Designing for Australian Mental Health
Throughout their lifetime, over two in five Australians (aged 16 – 85) will experience mental illness. To combat this, thoughtful designers have been working hard to revolutionise the mental health space. They’ve proven that through technology, creativity and compassion, design can be used to aid in the prevention, education and treatment of mental illness.
Design in the mental health space is empathetic and uses innovation to drive social well-being. It’s a niche that exists at the intersection between a life-changing idea and the people it hopes to help. Designers in the mental health space should seek to understand what people need, ensuring their work is intentional and well-researched. From the layout of a therapy platform, to the architecture of a treatment facility, every choice has the power to create a sense of belonging.
Keep reading to discover designs that are helping to end the stigma around mental illness and improve patient experiences.
The power of co-design
Co-designing seeks to involve users in the design process – designing with them, not for them. This results in holistic solutions that are based on comprehensive research instead of stereotypes. When it comes to co-designing for mental health projects, designers can collaborate with patients and care workers to ground their work with purpose and accountability. This collaboration may include target users in the ideating, decision-making and testing phases of designing.
The Department of Health in Victoria, for example, adapted co-design when building a youth mental health facility. They hosted multiple workshops, focus groups, online surveys and web chats with the aim of listening and learning. By prioritising diversity, designers ensured the facility would feel safe to every patient, including young people who identify as Indigenous Australian, Torres Strait Islander and LGBTQIA+.
Using these powerful principles, a number of Good Design Award Winners have helped uplift the mental wellness of people in need all over the globe, both in physical and digital spaces:
The Urgent Mental Health Care Centre
2022 Good Design Award Winner
When someone seeks care for their mental illness, it’s important that their physical space is designed to uplift and nurture. Our environment can have powerful effects on our wellbeing, which is why design elements like colour, materials and light should be selected with patient needs in mind. The ideal design of a treatment facility varies depending on its specialty, but elements like natural light and soft textures are commonly used to create a peaceful environment.
For example, Neami National commissioned the designers from Today Design for the interior design of their new Urgent Mental Health Care Centre Centre in Adelaide. With the aim of integrating Neami National’s new care model into the physical environment, the team mapped the space through ‘moments that matter’ to ensure the look and feel of each section was driven by its care objective. For example, the open admin space is crafted with cool colour hues, infection resistant tactile and comfortable furniture. This creates a welcoming experience that encourages people to feel like they made the right choice from the second they step through the door.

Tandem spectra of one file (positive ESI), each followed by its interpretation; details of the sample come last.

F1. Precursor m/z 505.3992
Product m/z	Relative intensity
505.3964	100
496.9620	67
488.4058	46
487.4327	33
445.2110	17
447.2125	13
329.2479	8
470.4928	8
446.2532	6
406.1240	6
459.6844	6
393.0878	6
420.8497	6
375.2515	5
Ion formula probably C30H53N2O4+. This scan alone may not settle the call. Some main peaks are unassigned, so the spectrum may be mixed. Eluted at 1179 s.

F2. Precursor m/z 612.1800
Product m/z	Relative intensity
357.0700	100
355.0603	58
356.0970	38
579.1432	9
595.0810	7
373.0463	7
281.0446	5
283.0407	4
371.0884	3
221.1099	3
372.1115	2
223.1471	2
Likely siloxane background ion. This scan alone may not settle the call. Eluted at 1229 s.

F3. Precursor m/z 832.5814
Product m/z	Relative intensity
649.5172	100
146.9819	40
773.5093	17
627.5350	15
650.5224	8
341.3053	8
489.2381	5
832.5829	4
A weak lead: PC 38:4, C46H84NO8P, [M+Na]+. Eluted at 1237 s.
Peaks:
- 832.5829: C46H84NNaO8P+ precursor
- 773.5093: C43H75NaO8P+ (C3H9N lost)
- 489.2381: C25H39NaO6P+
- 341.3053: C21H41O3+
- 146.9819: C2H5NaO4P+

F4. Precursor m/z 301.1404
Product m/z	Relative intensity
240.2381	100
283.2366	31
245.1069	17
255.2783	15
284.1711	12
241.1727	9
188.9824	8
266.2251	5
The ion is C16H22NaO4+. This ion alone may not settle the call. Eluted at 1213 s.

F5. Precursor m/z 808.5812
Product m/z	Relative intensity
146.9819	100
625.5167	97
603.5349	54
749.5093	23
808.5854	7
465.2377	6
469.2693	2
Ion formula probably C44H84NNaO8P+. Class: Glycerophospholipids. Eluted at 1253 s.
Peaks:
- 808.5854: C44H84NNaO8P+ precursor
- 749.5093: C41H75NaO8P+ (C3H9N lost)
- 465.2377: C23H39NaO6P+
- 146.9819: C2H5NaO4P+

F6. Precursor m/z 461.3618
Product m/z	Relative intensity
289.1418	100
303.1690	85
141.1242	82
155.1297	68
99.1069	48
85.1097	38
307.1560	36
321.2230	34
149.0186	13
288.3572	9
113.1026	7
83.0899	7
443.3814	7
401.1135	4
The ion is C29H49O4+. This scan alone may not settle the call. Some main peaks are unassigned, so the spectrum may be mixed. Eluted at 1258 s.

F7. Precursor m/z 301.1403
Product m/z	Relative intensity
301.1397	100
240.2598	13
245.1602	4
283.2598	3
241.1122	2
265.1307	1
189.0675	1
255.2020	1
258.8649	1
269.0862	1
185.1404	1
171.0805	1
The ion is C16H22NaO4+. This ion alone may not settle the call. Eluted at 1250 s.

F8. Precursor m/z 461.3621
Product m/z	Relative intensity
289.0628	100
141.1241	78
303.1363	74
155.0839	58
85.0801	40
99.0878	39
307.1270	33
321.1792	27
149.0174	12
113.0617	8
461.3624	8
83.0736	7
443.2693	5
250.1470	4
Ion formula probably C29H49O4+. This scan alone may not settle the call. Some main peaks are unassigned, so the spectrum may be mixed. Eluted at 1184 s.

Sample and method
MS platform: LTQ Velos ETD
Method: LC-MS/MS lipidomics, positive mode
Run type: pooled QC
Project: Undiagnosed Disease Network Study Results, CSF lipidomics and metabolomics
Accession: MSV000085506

2022 Good Design Award Gold Winner
Fast-evolving technology has given us access to a plethora of mental health services from the comfort of our own home. The ability to book or attend therapy online can help remote regions access care and make it easier for patients to fit their treatment around their own schedule. When designed strategically, these online spaces can also become flourishing communities for individuals to join discussion groups, find acute care recommendations and read evidence-based articles about their diagnosis. Not only does this help those who may be suffering feel like they’re not alone, it offers them an accessible safe space – anywhere, anytime.
An incredible testament to the power of design in online mental health support is SANE – an online platform that integrates their treatment program with simple mental health services. Created to improve the accessibility of care, the organisation’s colourful website is brimming with support service information, fact sheets and peer mentoring opportunities.
Users seeking treatment can book appointments with SANE’s mental health professionals, and join online educational sessions. Additionally, people who have loved ones with mental health conditions can access detailed guidance on what to expect and how to look after themselves. Complete with seamless navigation, youthful aesthetics and interactive buttons, every element of the SANE website is designed for connection, community and contribution.
The future of designing for mental health
As advancements like AI make software development easier to create, designers can expect to see more mental health tech startups being launched into the space. From virtual rehabilitation facilities to online therapy apps, these services will have the ability to provide fast and personalised care. Digital integrations will also help mental health care workers connect with young people – a group at high risk for anxiety and depression.
Ideally, future design in the mental health space will continue to improve the experience of mental healthcare workers and patients.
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